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Key brain signaling mechanism for rapidly acting antidepressants

Date:
November 19, 2013
Source:
Elsevier
Summary:
Two years ago, mammalian target of rapamycin or mTOR, a signaling protein, was identified as a key mediator of the antidepressant effects of ketamine, the first rapidly acting antidepressant medication to be identified.

Two years ago, mammalian target of rapamycin or mTOR, a signaling protein, was identified as a key mediator of the antidepressant effects of ketamine, the first rapidly acting antidepressant medication to be identified.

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Several years later, a group at the National Institutes of Mental Health Intramural Program reported that scopolamine, a muscarinic acetylcholine receptor antagonist, also produced rapidly appearing antidepressant effects, similar to the actions of ketamine.

Together these findings represent one of the most significant advances in the field of depression in recent years.

Now, new results reported in the current issue of Biological Psychiatry by researchers at the Yale University School of Medicine demonstrate that scopolamine causes rapid activation of mTOR signaling and increased number of synaptic connections in the prefrontal cortex.

The prefrontal cortex is an important brain region, involved in executive and cognitive functioning, decision-making, planning, and the expression of personality. It is also implicated in the pathophysiology and treatment of depression.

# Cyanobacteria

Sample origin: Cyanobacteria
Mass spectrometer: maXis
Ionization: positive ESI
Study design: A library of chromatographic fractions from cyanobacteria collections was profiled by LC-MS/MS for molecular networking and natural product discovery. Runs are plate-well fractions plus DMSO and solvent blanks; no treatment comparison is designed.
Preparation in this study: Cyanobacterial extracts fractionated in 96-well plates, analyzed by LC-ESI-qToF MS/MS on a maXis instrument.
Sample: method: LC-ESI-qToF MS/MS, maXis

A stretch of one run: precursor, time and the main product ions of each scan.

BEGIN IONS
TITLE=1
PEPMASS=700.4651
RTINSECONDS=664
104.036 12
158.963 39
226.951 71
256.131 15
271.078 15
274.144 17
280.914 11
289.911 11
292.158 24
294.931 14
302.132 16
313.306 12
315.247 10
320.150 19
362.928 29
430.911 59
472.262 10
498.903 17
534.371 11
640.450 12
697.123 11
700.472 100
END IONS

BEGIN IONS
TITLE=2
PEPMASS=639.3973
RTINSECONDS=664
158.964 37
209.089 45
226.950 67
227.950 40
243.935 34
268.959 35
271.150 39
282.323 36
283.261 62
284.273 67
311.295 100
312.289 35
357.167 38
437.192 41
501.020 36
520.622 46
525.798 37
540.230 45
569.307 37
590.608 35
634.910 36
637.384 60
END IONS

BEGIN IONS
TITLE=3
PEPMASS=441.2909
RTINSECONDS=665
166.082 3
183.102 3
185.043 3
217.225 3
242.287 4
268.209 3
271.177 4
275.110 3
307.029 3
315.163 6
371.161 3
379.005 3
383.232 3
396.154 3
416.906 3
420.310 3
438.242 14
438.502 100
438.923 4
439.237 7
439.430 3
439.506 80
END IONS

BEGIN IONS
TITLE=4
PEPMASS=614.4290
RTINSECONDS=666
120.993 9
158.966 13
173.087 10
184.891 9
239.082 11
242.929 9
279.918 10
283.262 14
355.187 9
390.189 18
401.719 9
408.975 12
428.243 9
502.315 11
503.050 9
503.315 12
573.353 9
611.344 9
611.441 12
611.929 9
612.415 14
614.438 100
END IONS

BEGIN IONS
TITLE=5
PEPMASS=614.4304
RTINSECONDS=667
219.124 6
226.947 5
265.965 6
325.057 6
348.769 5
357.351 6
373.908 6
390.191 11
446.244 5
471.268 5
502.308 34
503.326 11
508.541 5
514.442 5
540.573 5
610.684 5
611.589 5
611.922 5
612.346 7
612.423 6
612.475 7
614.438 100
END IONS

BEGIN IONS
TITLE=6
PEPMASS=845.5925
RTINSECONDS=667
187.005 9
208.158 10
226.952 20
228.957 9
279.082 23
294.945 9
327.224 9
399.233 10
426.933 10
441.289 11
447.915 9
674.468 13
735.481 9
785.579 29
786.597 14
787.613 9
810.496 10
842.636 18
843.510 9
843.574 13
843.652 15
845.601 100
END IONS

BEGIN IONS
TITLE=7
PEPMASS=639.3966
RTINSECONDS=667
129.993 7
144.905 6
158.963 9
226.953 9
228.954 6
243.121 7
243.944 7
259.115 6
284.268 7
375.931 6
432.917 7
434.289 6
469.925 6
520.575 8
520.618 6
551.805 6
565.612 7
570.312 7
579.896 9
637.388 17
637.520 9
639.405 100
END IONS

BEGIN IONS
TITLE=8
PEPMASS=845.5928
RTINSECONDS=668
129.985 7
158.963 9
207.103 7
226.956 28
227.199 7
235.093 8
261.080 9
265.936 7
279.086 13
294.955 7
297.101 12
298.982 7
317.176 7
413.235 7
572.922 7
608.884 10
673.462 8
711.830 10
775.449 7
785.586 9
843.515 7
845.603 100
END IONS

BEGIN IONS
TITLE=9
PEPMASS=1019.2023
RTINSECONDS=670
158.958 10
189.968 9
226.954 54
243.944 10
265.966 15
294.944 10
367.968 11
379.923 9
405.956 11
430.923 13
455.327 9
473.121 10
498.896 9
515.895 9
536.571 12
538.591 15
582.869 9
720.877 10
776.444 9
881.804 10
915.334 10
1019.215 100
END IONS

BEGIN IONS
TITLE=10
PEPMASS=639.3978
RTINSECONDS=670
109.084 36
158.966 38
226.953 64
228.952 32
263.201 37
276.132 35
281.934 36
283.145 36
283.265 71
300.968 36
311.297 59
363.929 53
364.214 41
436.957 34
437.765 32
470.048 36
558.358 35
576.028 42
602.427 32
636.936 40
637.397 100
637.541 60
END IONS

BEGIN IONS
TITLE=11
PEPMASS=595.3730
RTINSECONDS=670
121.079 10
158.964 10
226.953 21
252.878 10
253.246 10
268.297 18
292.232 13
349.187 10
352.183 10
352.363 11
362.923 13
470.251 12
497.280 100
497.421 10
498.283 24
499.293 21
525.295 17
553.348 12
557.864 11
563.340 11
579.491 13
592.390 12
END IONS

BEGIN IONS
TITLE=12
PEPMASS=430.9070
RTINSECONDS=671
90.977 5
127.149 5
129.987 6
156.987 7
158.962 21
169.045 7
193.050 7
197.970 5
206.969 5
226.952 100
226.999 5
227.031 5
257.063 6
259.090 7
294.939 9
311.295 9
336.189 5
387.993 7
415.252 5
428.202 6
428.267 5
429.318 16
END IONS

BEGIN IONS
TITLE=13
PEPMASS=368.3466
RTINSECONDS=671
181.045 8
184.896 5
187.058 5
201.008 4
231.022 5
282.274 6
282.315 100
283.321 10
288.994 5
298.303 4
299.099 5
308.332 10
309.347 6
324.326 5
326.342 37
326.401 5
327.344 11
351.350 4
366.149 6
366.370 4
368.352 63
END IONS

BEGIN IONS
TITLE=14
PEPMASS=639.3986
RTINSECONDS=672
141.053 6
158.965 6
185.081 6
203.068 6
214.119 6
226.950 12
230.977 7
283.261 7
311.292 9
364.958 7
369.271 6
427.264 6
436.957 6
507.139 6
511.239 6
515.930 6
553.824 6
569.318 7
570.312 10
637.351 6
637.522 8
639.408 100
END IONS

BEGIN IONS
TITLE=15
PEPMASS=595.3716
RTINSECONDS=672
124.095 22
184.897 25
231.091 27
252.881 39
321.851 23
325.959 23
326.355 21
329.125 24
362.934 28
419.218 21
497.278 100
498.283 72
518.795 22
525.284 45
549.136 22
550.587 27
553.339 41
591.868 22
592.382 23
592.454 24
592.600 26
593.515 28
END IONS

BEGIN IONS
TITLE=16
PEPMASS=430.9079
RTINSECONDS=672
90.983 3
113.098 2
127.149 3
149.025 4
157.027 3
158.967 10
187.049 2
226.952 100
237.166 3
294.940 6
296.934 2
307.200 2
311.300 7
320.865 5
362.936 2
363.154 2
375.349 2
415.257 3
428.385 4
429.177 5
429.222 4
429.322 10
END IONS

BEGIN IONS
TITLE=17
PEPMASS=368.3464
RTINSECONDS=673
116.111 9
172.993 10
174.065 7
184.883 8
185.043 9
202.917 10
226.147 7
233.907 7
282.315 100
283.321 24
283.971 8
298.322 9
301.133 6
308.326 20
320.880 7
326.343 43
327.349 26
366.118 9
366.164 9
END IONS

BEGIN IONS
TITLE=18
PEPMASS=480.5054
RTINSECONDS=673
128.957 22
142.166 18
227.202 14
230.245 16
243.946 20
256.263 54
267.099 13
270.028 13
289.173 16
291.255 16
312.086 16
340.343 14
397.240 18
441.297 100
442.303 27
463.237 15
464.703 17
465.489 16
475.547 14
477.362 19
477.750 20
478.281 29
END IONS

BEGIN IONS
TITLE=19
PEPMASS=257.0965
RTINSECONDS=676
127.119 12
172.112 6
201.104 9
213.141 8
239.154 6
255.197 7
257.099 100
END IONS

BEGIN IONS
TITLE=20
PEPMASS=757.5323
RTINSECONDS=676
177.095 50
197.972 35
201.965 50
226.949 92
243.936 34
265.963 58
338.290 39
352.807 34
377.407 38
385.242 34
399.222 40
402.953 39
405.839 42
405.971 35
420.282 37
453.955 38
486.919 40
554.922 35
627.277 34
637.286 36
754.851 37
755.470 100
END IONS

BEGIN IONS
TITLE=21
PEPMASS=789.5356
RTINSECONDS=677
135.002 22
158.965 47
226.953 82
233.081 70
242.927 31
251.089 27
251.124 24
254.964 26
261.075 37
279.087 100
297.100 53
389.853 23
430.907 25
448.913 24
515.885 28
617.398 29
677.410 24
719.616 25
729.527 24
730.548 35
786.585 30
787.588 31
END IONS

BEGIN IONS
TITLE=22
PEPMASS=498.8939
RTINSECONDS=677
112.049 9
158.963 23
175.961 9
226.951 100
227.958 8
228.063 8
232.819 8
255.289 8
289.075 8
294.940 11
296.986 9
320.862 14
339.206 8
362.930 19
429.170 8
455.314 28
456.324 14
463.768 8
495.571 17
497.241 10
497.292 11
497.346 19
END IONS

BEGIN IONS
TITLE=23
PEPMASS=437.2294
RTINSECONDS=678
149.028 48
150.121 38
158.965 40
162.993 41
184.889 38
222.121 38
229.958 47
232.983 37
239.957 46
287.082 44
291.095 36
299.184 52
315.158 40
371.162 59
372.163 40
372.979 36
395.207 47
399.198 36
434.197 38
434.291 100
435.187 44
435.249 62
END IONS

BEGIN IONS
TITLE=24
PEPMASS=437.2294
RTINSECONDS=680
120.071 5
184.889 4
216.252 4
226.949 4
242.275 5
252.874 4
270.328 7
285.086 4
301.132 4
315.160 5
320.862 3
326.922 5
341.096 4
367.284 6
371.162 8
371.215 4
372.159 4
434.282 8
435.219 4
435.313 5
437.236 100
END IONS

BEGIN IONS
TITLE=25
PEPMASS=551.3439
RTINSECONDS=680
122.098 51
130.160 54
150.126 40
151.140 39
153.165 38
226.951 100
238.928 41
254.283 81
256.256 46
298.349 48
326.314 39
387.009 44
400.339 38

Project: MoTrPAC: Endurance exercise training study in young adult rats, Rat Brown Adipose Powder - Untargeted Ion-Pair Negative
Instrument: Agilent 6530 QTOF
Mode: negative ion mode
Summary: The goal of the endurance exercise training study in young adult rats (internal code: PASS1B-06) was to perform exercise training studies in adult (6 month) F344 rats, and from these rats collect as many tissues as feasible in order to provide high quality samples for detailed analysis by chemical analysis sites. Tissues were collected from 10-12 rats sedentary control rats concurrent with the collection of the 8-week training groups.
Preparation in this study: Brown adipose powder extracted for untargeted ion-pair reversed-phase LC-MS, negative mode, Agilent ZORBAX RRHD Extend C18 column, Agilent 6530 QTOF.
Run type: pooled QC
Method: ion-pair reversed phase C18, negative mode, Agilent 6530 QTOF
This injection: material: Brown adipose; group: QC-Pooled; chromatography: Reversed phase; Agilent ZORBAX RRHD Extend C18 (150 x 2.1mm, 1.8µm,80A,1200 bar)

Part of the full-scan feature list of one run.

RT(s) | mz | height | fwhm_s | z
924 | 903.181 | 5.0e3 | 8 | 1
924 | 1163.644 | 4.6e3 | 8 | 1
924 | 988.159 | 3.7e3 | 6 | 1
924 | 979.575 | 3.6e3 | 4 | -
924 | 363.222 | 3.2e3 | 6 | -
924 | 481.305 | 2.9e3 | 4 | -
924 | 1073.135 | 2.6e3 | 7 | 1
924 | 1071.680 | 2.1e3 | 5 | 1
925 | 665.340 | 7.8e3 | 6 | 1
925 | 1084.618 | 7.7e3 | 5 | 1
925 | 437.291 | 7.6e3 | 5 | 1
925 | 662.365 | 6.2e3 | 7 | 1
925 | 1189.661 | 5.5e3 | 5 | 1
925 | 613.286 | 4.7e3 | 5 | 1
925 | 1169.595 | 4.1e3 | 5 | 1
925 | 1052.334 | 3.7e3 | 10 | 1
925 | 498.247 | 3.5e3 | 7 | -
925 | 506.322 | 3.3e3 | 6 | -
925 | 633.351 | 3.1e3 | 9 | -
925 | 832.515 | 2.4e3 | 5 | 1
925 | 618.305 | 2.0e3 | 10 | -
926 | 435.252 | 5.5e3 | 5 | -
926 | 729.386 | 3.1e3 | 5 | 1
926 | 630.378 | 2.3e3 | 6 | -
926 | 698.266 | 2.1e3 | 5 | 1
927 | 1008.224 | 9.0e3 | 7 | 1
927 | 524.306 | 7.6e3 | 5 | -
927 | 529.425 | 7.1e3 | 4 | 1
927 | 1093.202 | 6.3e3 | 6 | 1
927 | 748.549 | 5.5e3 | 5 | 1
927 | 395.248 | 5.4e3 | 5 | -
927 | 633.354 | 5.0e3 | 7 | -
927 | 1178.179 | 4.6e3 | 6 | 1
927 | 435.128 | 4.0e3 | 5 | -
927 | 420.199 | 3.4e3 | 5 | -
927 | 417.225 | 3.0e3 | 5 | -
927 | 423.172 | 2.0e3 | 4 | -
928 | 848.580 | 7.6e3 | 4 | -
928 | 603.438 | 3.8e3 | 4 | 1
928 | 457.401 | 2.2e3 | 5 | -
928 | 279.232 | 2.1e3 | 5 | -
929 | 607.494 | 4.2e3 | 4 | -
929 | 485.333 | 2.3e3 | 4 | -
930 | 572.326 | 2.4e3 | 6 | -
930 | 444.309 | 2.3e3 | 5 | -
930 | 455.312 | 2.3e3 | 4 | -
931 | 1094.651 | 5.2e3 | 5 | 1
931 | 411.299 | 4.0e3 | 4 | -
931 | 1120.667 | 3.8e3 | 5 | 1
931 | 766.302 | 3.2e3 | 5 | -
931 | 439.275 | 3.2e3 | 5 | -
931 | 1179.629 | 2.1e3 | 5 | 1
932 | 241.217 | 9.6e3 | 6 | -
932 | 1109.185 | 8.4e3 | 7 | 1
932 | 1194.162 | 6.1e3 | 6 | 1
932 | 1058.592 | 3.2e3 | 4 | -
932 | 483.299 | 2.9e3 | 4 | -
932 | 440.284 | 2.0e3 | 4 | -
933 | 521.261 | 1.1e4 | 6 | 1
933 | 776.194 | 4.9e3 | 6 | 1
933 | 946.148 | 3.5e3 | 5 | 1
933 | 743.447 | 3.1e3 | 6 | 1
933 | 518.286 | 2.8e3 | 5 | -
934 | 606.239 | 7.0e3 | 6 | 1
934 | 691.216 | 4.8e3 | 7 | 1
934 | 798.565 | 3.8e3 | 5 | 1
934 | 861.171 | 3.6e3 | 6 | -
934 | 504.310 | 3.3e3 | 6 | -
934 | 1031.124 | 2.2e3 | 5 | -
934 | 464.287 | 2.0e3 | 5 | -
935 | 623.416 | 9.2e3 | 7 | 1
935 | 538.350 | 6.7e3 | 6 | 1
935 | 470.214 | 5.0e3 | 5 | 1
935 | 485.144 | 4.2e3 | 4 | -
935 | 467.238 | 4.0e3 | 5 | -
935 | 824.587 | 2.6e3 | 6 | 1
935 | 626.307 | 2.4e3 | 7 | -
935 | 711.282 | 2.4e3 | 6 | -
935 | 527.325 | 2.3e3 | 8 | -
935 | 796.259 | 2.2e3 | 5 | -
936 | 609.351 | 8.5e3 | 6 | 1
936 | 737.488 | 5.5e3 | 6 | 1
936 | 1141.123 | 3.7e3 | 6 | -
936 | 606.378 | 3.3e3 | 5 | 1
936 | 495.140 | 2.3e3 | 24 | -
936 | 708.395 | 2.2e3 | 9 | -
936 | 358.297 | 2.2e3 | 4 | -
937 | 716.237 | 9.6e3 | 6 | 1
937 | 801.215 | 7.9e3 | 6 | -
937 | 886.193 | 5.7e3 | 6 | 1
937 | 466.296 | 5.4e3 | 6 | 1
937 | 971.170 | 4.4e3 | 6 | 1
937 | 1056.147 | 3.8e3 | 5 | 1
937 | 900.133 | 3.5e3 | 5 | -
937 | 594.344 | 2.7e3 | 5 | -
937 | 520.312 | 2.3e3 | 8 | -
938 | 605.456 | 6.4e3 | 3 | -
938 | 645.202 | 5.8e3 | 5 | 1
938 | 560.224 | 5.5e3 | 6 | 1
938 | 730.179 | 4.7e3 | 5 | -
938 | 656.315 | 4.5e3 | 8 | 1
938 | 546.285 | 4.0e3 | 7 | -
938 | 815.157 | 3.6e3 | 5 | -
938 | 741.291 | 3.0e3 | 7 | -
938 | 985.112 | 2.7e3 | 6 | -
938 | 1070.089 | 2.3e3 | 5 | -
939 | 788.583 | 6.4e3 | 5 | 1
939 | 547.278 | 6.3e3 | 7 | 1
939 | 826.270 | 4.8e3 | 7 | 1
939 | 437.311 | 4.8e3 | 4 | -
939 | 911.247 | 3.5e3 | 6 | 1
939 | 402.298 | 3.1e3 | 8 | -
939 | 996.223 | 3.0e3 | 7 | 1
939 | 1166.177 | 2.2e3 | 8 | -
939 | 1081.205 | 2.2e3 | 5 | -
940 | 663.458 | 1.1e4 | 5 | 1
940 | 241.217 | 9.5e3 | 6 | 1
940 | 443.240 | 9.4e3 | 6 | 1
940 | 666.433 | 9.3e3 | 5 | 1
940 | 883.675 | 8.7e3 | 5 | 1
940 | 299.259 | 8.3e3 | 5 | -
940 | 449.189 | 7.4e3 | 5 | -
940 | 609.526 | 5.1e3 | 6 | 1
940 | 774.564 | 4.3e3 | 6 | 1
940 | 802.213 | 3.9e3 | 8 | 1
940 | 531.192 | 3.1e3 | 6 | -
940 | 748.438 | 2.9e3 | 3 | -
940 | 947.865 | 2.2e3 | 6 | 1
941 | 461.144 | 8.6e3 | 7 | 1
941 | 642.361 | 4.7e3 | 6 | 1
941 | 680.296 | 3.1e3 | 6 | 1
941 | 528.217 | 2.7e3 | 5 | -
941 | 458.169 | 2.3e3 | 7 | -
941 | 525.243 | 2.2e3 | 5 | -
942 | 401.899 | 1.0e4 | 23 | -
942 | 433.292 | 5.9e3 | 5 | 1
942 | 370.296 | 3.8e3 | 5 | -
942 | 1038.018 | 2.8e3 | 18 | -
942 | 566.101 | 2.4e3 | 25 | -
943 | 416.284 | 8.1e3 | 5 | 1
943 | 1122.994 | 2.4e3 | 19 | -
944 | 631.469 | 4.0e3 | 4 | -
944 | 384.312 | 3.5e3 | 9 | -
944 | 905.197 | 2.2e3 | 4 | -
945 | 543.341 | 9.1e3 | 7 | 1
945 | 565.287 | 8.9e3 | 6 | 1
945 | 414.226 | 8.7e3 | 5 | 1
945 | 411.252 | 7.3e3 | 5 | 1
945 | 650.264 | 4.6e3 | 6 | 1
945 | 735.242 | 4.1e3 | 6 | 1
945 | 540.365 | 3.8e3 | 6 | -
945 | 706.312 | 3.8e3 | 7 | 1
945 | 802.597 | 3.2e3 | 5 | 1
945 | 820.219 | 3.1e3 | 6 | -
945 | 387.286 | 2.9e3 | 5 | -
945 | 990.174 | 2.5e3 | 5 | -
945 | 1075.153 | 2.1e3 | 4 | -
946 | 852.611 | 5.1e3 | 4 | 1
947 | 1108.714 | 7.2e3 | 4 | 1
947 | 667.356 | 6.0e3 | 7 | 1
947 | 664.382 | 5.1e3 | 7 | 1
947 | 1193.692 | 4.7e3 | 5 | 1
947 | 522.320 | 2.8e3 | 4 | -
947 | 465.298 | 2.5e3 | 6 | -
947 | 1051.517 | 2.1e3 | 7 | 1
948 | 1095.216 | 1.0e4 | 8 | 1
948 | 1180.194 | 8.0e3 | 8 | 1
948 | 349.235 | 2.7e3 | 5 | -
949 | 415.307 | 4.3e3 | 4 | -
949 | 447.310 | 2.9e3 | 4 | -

"These effects are similar to the actions of ketamine, showing that two drugs with completely different receptor blocking profiles have common downstream actions linked to rapid antidepressant responses," said Dr. Ronald Duman, senior author on the project. "Moreover, the increase in synaptic connections reverses the deficit caused by stress and depression and thereby reinstates the normal control of mood and emotion."

"It would be very important to know if all of the new generation of rapidly acting antidepressant medications acted through a final common signaling pathway within neurons. This knowledge might guide insights into why some patients fail to respond to available antidepressants and provide directions for treating depression," said Dr. John Krystal, Editor of Biological Psychiatry.

The authors agree, noting that these findings suggest that different muscarinic acetylcholine receptor antagonist may be even more effective and cause fewer side effects than scopolamine. Further studies of such agents are already underway.


Story Source:

The above story is based on materials provided by Elsevier. Note: Materials may be edited for content and length.


Journal Reference:

  1. Bhavya Voleti, Andrea Navarria, Rong-Jian Liu, Mounira Banasr, Nanxin Li, Rose Terwilliger, Gerard Sanacora, Tore Eid, George Aghajanian, Ronald S. Duman. Scopolamine Rapidly Increases Mammalian Target of Rapamycin Complex 1 Signaling, Synaptogenesis, and Antidepressant Behavioral Responses. Biological Psychiatry, 2013; 74 (10): 742 DOI: 10.1016/j.biopsych.2013.04.025

Cite This Page:

Elsevier. "Key brain signaling mechanism for rapidly acting antidepressants." ScienceDaily. ScienceDaily, 19 November 2013. <www.sciencedaily.com/releases/2013/11/131119101046.htm>.
Elsevier. (2013, November 19). Key brain signaling mechanism for rapidly acting antidepressants. ScienceDaily. Retrieved April 19, 2015 from www.sciencedaily.com/releases/2013/11/131119101046.htm
Elsevier. "Key brain signaling mechanism for rapidly acting antidepressants." ScienceDaily. www.sciencedaily.com/releases/2013/11/131119101046.htm (accessed April 19, 2015).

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